Whether you are setting up an open source development environment, in which many people across the Internet might develop a project, or establishing a project for internal development within a private group, the mechanics of collaboration are essentially the same. The main difference between the two scenarios is the location of the repository and access to it.
The phrase “commit rights” is really sort of a misnomer in Git. Git doesn’t try to manage access rights, leaving that issue to other tools, such as SSH, more suited to the task. You can always commit in any repository to which you have (Unix) access either via SSH and “cding” to that repository, or through which you have read, write, and execute access.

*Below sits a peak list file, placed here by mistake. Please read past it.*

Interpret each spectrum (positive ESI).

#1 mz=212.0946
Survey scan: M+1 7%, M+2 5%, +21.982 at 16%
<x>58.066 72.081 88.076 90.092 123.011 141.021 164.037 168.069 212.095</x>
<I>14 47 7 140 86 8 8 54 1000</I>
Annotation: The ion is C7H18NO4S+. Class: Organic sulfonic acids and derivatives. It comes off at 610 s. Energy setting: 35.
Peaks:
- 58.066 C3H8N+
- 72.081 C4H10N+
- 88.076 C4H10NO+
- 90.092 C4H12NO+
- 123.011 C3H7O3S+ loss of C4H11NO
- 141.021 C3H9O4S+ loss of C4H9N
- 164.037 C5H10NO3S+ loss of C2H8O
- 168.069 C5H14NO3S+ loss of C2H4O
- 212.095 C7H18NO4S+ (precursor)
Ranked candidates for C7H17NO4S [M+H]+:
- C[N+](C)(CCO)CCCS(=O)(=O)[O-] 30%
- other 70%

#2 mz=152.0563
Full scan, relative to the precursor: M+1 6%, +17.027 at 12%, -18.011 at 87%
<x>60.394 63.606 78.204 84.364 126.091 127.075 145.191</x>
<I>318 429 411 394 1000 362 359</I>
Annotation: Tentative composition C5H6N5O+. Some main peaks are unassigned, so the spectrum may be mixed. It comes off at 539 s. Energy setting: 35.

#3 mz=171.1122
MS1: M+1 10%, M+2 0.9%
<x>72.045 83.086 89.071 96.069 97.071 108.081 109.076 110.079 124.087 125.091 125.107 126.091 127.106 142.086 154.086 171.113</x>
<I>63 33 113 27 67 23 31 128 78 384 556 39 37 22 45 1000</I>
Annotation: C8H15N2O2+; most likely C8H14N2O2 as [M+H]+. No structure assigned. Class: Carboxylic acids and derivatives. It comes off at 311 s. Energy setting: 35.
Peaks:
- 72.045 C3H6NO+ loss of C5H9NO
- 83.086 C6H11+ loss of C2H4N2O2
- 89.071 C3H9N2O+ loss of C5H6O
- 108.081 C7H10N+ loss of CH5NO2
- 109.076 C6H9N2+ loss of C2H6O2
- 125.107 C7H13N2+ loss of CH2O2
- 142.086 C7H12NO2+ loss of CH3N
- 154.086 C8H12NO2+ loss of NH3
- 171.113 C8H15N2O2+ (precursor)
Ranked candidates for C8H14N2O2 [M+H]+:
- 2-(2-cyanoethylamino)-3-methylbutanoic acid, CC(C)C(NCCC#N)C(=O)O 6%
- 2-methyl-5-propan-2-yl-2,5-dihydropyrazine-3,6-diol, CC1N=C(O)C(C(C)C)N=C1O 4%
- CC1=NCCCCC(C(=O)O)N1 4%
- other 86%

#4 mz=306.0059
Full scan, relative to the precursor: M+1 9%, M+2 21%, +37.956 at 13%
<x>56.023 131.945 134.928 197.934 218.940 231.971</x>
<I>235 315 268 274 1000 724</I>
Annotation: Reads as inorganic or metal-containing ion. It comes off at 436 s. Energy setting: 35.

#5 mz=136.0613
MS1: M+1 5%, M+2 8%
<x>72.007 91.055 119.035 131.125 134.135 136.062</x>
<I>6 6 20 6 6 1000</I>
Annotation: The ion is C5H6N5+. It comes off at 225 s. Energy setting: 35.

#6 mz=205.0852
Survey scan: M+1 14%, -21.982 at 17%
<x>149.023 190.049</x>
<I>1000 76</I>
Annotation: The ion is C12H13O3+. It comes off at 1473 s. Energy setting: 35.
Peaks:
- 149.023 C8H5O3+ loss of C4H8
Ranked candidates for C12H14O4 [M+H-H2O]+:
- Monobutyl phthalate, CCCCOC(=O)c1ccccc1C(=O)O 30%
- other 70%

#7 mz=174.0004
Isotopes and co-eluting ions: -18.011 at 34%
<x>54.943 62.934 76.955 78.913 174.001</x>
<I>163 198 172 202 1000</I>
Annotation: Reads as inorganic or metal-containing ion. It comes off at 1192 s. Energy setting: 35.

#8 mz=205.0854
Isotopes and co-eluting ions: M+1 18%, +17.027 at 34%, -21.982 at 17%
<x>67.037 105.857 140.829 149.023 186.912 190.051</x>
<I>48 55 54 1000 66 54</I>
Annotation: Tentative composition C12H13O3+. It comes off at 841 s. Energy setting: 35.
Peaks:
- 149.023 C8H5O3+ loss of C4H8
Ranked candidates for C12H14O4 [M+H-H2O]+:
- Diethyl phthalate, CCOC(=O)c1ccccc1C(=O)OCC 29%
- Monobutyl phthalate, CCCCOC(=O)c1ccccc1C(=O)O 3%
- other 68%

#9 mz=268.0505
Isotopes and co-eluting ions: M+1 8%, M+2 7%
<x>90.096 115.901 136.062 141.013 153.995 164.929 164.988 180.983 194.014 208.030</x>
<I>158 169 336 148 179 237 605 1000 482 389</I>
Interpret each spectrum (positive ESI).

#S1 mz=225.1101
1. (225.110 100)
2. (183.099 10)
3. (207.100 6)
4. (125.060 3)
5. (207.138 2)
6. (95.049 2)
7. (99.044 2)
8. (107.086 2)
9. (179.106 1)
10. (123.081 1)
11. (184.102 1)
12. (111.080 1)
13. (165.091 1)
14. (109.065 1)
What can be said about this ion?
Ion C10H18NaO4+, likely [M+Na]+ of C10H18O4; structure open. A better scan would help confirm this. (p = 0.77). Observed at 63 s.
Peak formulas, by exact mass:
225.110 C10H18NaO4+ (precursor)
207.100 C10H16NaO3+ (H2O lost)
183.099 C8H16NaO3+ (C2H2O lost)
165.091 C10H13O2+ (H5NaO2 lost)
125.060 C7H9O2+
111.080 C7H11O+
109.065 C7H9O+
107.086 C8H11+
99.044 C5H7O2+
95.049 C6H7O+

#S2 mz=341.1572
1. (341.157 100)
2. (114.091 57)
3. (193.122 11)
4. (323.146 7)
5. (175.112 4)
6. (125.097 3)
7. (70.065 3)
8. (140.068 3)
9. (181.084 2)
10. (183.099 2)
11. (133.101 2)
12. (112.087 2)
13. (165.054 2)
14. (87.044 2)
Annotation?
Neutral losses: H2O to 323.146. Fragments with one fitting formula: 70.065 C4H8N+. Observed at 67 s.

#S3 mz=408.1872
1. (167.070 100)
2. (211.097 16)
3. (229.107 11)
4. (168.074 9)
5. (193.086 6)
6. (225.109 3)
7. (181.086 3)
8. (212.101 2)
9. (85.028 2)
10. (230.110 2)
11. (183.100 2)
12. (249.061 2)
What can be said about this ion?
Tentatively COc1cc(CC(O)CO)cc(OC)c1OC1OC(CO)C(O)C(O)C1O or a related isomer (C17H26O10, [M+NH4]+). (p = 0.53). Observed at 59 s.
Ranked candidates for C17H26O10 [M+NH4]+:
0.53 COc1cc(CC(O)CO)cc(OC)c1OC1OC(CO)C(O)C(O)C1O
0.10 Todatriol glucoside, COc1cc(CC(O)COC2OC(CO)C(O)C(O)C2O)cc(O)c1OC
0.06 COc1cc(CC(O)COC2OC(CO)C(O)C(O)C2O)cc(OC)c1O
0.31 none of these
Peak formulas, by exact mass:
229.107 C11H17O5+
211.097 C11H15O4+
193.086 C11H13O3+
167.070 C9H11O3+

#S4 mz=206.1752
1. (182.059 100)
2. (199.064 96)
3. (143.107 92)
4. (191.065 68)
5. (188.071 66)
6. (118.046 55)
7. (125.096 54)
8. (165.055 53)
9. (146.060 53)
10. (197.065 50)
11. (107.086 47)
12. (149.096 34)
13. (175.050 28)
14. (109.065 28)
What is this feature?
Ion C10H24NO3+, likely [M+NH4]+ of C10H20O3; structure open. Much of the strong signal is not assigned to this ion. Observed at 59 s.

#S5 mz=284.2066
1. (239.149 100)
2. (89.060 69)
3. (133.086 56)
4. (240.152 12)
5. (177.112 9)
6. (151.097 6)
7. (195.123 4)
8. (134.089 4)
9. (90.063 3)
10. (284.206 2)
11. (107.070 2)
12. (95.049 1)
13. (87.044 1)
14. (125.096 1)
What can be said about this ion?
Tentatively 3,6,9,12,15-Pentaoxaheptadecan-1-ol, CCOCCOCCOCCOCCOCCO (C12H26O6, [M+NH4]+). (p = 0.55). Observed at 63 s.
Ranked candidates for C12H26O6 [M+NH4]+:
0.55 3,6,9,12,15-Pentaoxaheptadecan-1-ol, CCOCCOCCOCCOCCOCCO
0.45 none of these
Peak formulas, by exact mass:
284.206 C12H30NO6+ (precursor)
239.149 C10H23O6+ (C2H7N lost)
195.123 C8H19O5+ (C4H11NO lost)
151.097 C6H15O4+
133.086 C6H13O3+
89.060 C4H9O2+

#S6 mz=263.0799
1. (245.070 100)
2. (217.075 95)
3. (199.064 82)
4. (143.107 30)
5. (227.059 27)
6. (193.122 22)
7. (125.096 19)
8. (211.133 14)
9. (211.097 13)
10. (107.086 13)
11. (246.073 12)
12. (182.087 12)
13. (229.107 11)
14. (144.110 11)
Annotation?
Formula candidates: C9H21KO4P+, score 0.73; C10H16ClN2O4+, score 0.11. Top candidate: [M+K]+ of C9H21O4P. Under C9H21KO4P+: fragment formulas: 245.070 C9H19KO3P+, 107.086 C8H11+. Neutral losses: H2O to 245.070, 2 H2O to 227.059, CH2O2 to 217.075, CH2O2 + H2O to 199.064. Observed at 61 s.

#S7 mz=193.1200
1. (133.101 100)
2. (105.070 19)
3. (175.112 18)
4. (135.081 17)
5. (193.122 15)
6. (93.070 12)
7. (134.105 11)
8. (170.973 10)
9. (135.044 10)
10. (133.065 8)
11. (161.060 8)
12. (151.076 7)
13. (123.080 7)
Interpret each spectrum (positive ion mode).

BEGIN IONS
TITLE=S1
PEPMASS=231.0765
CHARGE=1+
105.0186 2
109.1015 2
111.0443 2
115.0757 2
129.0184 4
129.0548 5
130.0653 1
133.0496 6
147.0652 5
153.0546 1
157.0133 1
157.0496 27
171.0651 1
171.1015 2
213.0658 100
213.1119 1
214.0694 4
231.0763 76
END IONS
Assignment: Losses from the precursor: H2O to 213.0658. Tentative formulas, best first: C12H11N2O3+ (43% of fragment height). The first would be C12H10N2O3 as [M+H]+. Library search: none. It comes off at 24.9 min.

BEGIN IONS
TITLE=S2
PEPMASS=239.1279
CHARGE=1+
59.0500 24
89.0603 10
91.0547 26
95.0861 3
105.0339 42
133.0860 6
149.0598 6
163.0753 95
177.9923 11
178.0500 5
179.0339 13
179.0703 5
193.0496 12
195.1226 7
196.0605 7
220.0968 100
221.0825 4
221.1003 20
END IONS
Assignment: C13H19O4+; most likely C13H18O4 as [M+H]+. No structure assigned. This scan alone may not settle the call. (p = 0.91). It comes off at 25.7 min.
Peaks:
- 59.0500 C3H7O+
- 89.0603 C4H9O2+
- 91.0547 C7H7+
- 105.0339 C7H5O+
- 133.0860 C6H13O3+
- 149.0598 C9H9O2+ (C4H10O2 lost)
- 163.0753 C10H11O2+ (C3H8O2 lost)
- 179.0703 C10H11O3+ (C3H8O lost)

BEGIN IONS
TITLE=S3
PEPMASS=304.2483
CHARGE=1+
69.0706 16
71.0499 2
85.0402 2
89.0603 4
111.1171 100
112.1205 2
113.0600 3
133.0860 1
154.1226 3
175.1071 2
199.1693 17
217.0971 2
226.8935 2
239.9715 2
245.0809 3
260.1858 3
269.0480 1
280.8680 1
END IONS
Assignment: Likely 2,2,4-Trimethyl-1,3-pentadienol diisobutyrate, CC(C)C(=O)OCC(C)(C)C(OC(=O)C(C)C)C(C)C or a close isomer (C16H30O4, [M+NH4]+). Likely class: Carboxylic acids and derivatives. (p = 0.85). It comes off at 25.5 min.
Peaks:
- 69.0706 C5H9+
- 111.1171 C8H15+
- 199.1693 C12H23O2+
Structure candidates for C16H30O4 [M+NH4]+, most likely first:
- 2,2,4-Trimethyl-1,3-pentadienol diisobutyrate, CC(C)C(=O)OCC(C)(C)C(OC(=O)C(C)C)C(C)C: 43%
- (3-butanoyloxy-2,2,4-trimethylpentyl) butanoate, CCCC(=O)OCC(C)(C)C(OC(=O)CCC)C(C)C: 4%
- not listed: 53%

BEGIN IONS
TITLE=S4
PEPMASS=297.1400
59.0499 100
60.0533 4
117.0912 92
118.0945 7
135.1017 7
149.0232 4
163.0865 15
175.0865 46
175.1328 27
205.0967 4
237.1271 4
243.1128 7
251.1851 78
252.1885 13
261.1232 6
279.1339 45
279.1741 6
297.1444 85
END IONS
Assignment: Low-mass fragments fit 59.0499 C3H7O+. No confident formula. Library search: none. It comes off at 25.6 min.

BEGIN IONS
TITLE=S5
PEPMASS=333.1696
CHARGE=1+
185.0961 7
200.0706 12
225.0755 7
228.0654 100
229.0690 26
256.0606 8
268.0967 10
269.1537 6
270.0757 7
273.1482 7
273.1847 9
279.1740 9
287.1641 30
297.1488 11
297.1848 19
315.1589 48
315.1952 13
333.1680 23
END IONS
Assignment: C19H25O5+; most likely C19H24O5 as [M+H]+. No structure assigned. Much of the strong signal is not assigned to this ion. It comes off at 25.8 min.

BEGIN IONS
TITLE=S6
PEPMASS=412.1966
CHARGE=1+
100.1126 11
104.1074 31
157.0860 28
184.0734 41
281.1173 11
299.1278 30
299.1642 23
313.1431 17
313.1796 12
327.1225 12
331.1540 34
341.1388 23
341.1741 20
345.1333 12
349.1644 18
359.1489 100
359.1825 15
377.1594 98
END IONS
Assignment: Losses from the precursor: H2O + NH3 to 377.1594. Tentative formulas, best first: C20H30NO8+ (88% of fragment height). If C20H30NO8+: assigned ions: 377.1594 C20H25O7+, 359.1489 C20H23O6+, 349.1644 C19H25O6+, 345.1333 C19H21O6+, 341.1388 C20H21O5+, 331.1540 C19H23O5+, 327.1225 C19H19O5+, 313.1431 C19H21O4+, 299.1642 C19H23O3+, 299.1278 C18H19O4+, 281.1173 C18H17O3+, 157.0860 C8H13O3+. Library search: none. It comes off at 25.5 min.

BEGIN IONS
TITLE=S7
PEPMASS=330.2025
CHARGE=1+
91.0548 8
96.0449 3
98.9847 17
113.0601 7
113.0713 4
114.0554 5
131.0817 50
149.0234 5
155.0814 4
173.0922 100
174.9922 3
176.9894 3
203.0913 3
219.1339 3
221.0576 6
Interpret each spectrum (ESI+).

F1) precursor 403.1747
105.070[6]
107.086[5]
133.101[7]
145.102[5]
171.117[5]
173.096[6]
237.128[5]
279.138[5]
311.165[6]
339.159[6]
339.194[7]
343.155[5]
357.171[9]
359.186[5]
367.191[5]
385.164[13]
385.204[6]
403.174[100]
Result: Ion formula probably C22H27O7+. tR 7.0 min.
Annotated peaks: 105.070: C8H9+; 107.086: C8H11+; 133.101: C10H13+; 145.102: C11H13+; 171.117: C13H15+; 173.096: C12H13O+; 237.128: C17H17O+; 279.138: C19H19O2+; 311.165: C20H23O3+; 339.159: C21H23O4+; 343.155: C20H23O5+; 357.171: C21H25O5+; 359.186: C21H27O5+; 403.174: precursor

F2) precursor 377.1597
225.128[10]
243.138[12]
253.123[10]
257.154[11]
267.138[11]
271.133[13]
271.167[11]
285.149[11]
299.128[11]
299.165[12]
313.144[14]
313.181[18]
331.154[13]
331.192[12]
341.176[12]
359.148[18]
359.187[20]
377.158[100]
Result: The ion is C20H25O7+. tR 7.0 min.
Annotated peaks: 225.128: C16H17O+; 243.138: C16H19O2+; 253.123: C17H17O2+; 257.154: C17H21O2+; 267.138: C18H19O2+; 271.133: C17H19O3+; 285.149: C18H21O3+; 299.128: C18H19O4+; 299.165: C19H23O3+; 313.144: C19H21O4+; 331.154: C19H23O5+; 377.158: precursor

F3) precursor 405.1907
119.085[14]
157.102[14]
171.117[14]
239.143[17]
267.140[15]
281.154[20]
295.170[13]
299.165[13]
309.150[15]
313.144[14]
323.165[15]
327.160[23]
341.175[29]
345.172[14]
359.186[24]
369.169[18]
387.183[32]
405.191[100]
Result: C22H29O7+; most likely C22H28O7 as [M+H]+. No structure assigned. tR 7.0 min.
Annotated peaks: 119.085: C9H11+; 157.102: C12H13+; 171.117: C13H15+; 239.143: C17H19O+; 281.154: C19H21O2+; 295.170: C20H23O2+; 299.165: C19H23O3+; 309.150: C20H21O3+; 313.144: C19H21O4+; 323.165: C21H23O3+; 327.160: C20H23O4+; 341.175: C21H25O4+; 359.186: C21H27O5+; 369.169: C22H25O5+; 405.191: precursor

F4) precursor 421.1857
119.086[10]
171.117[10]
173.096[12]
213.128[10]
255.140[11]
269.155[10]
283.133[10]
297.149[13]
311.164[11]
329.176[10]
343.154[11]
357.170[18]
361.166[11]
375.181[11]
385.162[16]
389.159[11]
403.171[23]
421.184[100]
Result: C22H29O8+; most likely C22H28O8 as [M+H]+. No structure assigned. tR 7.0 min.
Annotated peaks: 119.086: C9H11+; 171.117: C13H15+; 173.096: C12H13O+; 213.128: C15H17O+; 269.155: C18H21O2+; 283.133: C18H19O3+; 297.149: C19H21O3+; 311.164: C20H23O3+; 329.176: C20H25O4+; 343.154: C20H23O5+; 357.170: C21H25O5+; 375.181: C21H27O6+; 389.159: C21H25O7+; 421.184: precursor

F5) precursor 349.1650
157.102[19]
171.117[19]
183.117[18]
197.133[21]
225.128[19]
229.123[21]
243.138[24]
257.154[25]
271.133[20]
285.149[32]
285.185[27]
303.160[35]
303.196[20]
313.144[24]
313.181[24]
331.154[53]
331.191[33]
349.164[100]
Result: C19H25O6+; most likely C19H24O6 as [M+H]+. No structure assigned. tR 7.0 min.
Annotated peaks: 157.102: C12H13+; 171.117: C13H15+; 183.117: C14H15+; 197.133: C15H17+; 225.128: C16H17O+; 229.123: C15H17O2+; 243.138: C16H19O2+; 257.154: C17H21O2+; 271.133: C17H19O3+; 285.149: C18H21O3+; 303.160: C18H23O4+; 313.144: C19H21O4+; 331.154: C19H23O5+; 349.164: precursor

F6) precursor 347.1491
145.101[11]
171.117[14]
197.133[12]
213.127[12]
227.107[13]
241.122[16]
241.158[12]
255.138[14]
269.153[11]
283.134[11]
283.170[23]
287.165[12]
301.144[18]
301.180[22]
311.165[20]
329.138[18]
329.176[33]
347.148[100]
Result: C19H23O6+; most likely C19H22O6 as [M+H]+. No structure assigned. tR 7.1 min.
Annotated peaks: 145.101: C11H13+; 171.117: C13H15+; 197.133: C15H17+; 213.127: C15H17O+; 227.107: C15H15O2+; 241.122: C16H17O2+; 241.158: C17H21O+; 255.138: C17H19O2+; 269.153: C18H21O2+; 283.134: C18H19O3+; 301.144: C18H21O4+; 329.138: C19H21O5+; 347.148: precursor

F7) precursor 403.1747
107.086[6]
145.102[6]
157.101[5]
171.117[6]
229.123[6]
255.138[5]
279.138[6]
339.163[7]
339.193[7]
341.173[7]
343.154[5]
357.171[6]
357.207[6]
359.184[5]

The concept might better be paraphrased as “Can I update the published repository?” In that expression, you can see the issue is really the question, “Can I push changes to the published repository?”
Earlier, in Referring to Remote Repositories, I cautioned you about using the remote repository URL form /path/to/repo.git because it might display problems inherent in repositories using shared files. On the other hand, setting up a common depot from which several repositories that are very similar are offered is a common situation where you would want to use a shared, underlying object store. In this case, you expect the repositories to be monotonically increasing in size without objects and refs being removed from them. This situation can benefit from ...